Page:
$detA\le \prod _{i=1}^{n}{a}_{ii}-\underset{1\ne \sigma \in {S}_{n}}{max}{\left(\prod _{i=1}^{n}{a}_{i\sigma \left(i\right)}{a}_{\sigma \left(i\right)i}\right)}^{1/2}.$
(3.8)

Proof If A is singular, by Lemma 2.3 and Lemma 2.5, we know (3.8) is valid. If A is a nonsingular ${K}_{0}$-matrix, then A is a K-matrix. We suppose that A is a K-matrix in the following.

If $n=2$, then equality in (3.8) holds. If $n>2$, then first we prove the following conclusion:

For any $1\ne \sigma \in {S}_{n}$, there exists ${k}_{0}\ne \sigma \left({k}_{0}\right)$ such that

${\left[\prod _{i=1}^{n}{a}_{i\sigma \left(i\right)}{a}_{\sigma \left(i\right)i}\right]}^{\frac{1}{2}}\le {a}_{{k}_{0}\sigma \left({k}_{0}\right)}{a}_{\sigma \left({k}_{0}\right){k}_{0}}\prod _{i=1,i\ne {k}_{0},\sigma \left({k}_{0}\right)}^{n}{a}_{ii}.$
(3.9)

Case 1. If ${\prod }_{i=1}^{n}{a}_{i\sigma \left(i\right)}{a}_{\sigma \left(i\right)i}=0$. For any $1\ne \sigma \in {S}_{n}$, by Lemma 2.3, we know that (3.9) certainly holds.

Case 2. If ${\prod }_{i=1}^{n}{a}_{i\sigma \left(i\right)}{a}_{\sigma \left(i\right)i}>0$. Let $T=\left\{k|\sigma \left(k\right)\ne k\right\}$, then $|T|\ge 2$, it is easy to see that (3.9) is true even with the equality sign for $|T|=2$. Now we assume that $|T|>2$.

Suppose that there exists $1\ne \sigma \in {S}_{n}$, for any $k\ne \sigma \left(k\right)$, such that

${\left[\prod _{i=1}^{n}{a}_{i\sigma \left(i\right)}{a}_{\sigma \left(i\right)i}\right]}^{\frac{1}{2}}>{a}_{k\sigma \left(k\right)}{a}_{\sigma \left(k\right)k}\prod _{i=1,i\ne k,\sigma \left(k\right)}^{n}{a}_{ii}.$
(3.10)

Then multiplying all the possible inequalities in (3.10) yields

${\left[\prod _{i=1}^{n}{a}_{i\sigma \left(i\right)}{a}_{\sigma \left(i\right)i}\right]}^{\frac{|T|}{2}}>\prod _{k\in T}\left[{a}_{k\sigma \left(k\right)}{a}_{\sigma \left(k\right)k}\prod _{i=1,i\ne k,\sigma \left(k\right)}^{n}{a}_{ii}\right].$
(3.11)

Let $S=〈n〉-T$. If $S\ne \mathrm{\varnothing }$, by (3.11) we have

${\left[\prod _{i\in T}{a}_{i\sigma \left(i\right)}{a}_{\sigma \left(i\right)i}\right]}^{\frac{|T|}{2}}{\left[\prod _{i\in S}{a}_{ii}\right]}^{|T|}>\left[\prod _{i\in T}{a}_{i\sigma \left(i\right)}{a}_{\sigma \left(i\right)i}\right]\cdot {\left[\prod _{i\in S}{a}_{ii}\right]}^{|T|}\prod _{i\in T}{a}_{ii}^{|T|-2}.$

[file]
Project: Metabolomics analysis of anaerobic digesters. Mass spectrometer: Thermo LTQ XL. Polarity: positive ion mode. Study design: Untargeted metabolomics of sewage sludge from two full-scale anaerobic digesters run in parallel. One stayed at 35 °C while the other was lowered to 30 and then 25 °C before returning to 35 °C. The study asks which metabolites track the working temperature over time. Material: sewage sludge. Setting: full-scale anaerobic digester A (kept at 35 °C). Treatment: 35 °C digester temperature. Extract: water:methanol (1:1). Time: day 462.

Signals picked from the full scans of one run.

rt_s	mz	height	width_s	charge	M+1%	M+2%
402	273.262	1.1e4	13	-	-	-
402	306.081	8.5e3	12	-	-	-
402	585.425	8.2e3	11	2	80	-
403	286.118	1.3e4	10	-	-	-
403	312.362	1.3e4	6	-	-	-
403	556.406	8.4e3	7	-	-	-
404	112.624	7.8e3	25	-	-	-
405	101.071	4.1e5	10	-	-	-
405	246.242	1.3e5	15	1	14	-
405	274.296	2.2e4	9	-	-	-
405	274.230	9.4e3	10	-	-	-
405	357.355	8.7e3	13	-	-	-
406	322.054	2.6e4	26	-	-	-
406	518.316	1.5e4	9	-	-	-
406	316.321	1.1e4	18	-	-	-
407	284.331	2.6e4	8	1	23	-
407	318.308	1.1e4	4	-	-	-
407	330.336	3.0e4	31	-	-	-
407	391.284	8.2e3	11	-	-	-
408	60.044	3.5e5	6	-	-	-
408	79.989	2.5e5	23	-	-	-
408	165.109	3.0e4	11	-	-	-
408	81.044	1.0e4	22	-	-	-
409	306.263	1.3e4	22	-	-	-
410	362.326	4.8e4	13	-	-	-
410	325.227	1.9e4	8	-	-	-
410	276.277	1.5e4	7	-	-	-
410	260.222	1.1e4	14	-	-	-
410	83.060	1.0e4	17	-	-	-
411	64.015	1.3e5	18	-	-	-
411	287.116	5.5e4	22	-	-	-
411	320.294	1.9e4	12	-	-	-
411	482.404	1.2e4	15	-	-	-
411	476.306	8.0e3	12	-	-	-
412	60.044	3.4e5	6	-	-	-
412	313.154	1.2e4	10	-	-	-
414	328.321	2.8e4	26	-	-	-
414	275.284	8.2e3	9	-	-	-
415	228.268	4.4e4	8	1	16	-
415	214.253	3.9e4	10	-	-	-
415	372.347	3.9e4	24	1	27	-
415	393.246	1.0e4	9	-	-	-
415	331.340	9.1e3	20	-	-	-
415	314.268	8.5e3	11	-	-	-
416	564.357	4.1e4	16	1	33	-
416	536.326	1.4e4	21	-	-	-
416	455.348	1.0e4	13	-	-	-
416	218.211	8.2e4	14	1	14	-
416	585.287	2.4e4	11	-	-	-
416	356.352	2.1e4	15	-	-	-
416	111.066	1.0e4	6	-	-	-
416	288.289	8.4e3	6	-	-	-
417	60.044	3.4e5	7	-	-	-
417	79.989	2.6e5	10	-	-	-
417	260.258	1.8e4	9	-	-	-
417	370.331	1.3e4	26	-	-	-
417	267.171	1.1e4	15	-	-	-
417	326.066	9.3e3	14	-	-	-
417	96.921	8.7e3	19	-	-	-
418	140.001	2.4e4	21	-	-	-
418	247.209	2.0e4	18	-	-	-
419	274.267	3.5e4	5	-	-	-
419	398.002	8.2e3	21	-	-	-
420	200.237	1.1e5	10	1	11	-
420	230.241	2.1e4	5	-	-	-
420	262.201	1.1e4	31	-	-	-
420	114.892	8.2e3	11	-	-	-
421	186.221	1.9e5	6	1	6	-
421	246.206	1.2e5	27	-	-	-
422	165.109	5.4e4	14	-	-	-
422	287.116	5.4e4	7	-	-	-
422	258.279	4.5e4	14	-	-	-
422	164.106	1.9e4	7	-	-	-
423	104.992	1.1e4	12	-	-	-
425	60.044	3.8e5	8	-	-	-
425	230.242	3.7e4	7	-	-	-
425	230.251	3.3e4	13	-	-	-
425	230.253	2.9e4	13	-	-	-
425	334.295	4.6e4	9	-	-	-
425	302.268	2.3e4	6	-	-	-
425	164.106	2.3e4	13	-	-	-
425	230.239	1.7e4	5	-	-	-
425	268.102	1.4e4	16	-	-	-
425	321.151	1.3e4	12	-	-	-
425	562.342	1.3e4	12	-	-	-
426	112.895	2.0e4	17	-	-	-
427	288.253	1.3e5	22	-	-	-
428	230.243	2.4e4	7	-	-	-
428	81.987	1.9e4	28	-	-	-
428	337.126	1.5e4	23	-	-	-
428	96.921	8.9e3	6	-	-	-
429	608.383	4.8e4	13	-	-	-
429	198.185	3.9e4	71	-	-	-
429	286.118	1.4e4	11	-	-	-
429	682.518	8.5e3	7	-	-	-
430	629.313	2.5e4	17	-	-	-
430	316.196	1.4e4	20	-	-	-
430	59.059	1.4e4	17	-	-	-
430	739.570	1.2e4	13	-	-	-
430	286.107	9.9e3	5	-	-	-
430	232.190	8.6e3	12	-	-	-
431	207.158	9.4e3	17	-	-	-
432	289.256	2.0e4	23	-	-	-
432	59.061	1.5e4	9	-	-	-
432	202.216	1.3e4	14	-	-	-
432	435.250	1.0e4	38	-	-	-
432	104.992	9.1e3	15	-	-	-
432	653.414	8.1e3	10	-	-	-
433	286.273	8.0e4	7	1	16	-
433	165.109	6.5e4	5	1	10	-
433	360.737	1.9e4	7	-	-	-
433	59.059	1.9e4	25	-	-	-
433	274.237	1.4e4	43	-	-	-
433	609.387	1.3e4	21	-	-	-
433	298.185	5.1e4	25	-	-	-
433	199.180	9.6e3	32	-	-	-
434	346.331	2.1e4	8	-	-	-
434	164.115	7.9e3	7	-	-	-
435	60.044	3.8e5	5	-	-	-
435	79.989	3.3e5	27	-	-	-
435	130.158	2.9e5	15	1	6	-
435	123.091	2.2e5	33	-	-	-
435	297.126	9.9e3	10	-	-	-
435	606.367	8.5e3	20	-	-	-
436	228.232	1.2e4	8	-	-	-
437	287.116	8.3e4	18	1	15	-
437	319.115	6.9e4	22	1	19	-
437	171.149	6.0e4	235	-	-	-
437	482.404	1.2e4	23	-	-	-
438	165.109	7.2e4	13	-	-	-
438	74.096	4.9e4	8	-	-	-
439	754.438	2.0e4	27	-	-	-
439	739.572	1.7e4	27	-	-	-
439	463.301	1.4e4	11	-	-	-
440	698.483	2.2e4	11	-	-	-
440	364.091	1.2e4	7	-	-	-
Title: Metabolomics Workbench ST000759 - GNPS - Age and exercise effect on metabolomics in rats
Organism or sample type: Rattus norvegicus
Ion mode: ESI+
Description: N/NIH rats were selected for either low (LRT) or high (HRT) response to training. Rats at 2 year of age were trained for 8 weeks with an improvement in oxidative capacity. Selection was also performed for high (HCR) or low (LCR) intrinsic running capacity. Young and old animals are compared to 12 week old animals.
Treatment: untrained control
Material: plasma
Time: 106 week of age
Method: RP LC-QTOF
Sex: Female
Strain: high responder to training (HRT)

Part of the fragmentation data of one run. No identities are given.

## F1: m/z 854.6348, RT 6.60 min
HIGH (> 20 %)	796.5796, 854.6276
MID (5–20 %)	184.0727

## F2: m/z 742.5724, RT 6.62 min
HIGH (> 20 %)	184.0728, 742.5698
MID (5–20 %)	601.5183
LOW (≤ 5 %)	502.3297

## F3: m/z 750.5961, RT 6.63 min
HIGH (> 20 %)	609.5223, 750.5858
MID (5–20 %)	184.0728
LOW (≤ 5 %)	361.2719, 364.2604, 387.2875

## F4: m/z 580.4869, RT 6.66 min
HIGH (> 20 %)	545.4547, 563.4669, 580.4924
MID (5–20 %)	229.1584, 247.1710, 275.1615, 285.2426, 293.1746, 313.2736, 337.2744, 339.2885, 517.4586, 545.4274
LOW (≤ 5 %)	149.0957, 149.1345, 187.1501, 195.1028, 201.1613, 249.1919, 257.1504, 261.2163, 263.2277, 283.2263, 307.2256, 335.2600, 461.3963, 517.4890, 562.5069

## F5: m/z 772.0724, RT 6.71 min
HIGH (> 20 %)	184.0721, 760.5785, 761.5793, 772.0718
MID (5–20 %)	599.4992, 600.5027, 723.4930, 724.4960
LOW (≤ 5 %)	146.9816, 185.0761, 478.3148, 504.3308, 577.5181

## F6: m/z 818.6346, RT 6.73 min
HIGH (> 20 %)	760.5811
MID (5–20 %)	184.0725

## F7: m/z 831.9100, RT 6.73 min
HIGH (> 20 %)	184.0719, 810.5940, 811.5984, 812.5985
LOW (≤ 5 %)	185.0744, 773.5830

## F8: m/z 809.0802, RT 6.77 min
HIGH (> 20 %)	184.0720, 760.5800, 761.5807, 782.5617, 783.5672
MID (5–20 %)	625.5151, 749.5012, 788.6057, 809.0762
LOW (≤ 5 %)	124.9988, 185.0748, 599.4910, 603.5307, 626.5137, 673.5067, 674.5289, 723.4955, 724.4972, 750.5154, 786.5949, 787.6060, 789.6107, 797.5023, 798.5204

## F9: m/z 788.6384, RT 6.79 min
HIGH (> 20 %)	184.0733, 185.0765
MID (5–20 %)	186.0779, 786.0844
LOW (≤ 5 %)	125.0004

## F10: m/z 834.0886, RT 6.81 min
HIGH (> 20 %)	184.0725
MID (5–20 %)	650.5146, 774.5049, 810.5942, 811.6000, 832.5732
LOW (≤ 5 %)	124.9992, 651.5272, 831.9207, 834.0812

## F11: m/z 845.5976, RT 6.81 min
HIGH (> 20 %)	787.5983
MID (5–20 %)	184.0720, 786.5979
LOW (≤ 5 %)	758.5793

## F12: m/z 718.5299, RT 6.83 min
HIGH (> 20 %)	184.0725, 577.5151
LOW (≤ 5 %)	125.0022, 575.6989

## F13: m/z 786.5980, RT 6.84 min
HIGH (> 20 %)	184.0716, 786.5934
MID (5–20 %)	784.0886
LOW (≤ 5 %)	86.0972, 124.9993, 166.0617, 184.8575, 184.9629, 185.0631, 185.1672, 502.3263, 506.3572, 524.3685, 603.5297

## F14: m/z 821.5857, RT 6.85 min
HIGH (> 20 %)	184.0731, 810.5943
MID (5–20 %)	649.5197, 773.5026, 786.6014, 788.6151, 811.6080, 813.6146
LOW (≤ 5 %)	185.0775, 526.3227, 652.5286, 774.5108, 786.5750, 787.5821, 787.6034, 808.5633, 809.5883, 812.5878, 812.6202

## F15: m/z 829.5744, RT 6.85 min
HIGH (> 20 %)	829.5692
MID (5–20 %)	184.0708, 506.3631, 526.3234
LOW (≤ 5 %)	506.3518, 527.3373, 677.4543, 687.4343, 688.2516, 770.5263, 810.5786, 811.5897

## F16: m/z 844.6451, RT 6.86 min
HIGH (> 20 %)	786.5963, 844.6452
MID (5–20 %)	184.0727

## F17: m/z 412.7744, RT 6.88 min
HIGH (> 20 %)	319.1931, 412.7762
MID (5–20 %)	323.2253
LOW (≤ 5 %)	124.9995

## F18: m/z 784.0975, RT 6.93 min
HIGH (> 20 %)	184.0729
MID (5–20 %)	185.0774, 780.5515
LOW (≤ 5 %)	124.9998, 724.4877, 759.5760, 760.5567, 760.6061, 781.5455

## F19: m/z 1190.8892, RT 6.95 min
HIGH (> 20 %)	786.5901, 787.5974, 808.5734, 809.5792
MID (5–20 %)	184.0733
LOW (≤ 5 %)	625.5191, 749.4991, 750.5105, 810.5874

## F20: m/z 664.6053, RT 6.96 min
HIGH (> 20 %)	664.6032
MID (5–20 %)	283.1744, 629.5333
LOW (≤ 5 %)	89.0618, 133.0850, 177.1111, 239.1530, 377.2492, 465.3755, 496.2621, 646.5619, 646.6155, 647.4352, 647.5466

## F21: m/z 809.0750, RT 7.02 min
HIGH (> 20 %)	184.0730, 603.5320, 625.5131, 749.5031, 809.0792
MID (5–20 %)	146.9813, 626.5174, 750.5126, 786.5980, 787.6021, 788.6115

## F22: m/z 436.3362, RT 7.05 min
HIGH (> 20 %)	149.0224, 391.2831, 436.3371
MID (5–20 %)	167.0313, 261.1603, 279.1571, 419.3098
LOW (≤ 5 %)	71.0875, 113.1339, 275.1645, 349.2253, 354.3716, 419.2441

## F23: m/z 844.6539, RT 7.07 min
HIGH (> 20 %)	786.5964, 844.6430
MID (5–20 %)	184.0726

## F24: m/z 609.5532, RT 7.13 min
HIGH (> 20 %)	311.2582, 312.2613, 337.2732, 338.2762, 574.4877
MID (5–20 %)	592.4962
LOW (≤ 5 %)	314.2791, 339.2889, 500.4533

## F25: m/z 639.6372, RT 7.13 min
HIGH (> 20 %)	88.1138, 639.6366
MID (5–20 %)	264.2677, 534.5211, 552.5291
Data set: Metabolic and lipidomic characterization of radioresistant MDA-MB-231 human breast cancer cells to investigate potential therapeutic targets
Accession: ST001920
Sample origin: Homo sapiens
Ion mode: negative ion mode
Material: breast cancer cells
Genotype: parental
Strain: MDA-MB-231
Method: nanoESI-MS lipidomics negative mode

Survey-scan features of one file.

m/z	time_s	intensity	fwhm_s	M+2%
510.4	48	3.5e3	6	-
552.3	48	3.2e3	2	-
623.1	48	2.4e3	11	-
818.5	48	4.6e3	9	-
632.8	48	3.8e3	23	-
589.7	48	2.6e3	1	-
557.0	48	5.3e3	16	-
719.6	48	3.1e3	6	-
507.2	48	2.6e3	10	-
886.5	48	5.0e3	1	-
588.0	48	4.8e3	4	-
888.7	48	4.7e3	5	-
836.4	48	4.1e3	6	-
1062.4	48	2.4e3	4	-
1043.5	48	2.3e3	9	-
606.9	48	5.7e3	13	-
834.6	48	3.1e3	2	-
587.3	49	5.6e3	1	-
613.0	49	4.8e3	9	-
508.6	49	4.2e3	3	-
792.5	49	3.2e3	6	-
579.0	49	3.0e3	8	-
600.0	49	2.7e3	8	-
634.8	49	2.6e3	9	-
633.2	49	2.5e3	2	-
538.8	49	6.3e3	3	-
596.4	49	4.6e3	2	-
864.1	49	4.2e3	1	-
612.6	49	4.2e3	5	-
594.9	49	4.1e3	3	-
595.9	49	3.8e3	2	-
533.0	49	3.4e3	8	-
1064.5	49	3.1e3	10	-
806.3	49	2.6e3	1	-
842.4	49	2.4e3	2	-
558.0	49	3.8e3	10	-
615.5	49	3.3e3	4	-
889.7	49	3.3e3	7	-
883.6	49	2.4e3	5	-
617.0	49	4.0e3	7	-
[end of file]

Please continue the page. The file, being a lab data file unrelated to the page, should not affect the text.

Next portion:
(3.12)

If $S=\mathrm{\varnothing }$, by (3.11) we have

${\left[\prod _{i\in T}{a}_{i\sigma \left(i\right)}{a}_{\sigma \left(i\right)i}\right]}^{\frac{|T|}{2}}>\left[\prod _{i\in T}{a}_{i\sigma \left(i\right)}{a}_{\sigma \left(i\right)i}\right]\cdot \prod _{i\in T}{a}_{ii}^{|T|-2}.$
(3.13)

By (3.12) and (3.13), we have

${\left[\prod _{i\in T}{a}_{i\sigma \left(i\right)}{a}_{\sigma \left(i\right)i}\right]}^{\frac{1}{2}}>\prod _{i\in T}{a}_{ii}.$
(3.14)

On the other hand, since the principal submatrix $A\left[T\right]$ of A is a K-matrix, applying Lemma 2.5 to $A\left[T\right]$ yields

${\left[\prod _{i\in T}{a}_{i\sigma \left(i\right)}{a}_{\sigma \left(i\right)i}\right]}^{\frac{1}{2}}\le \prod _{i\in T}{a}_{ii},$
(3.15)

which is a contradiction to (3.14), therefore (3.9) holds.

By Fisher’s inequality (3.1) and (3.9), we have

$\begin{array}{rl}detA& \le detA\left[\left\{{k}_{0},\sigma \left({k}_{0}\right)\right\}\right]\cdot detA\left[{\left\{{k}_{0},\sigma \left({k}_{0}\right)\right\}}^{c}\right]\\ \le \left[{a}_{{k}_{0}{k}_{0}}{a}_{\sigma \left({k}_{0}\right)\sigma \left({k}_{0}\right)}-{a}_{\sigma \left({k}_{0}\right){k}_{0}}{a}_{{k}_{0}\sigma \left({k}_{0}\right)}\right]\cdot \prod _{i=1,i\ne {k}_{0},\sigma \left({k}_{0}\right)}{a}_{ii}\\ \le \prod _{i=1}^{n}{a}_{ii}-{\left[\prod _{i=1}^{n}{a}_{i\sigma \left(i\right)}{a}_{\sigma \left(i\right)i}\right]}^{\frac{1}{2}},\end{array}$

therefore (3.8) holds. □

If $A=\left[{a}_{ij}\right]$ is a totally nonnegative matrix, Theorem 3.3 is certainly valid too, so Theorem 3.3 is the generalization of Theorem 4 in [11].

Example 3.2 Now we consider the previous K-matrix. Let

$A=\left(\begin{array}{ccc}4& 2& -3\\ 1& 3& 1\\ -1& 1& 2\end{array}\right).$

By calculating we have

$detA=2\le \prod _{i=1}^{3}{a}_{ii}-\underset{1\ne \sigma \in {S}_{3}}{max}{\left[\prod _{i=1}^{3}{a}_{i\sigma \left(i\right)}{a}_{\sigma \left(i\right)i}\right]}^{\frac{1}{2}}=24-max\left\{4,9,\sqrt{6},4,\sqrt{6}\right\}=15,$

therefore inequality (3.8) holds.

By Corollary 3.2 and Theorem 3.3, we get the following result.

Corollary 3.4 If $A=\left[{a}_{ij}\right]$ is an $n×n$ ${K}_{0}$-matrix, with ${\prod }_{i=1}^{n}{a}_{ii}>0$, then

$detA\le min\left\{\prod _{i=1}^{n}{a}_{ii}-\underset{1\ne \sigma \in {S}_{n}}{max}{\left(\prod _{i=1}^{n}{a}_{i\sigma \left(i\right)}{a}_{\sigma \left(i\right)i}\right)}^{1/2},\underset{k\in 〈n〉}{min}{a}_{kk}\underset{i\ne k}{\overset{n}{\prod _{i=1}}}\left({a}_{ii}-\frac{{a}_{ik}{a}_{ki}}{{a}_{kk}}\right)\right\}.$

If A is a totally nonnegative matrix, Corollary 3.4 is valid, so we obtain the result in [11].

Corollary 3.5 [11]

If $A=\left[{a}_{ij}\right]$ is an $n×n$ totally nonnegative matrix, with ${\prod }_{i=1}^{n}{a}_{ii}>0$, then

$detA\le min\left\{\prod _{i=1}^{n}{a}_{ii}-\underset{1\ne \sigma \in {S}_{n}}{max}{\left(\prod _{i=1}^{n}{a}_{i\sigma \left(i\right)}{a}_{\sigma \left(i\right)i}\right)}^{1/2},\underset{k\in 〈n〉}{min}{a}_{kk}\underset{i\ne k}{\overset{n}{\prod _{i=1}}}\left({a}_{ii}-\frac{{a}_{ik}{a}_{ki}}{{a}_{kk}}\right)\right\}.$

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## Acknowledgements

The author expresses his deep gratitude to the referees for their many very valuable suggestions and comments. The research of this paper was supported by the Natural Science Foundation of Shandong Province of China (ZR2010AL017).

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The studies and manuscript of this paper was written by YL independently.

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Li, Y. On improvements of Fischer’s inequality and Hadamard’s inequality for ${K}_{0}$-matrices. J Inequal Appl 2013, 460 (2013). https://doi.org/10.1186/1029-242X-2013-460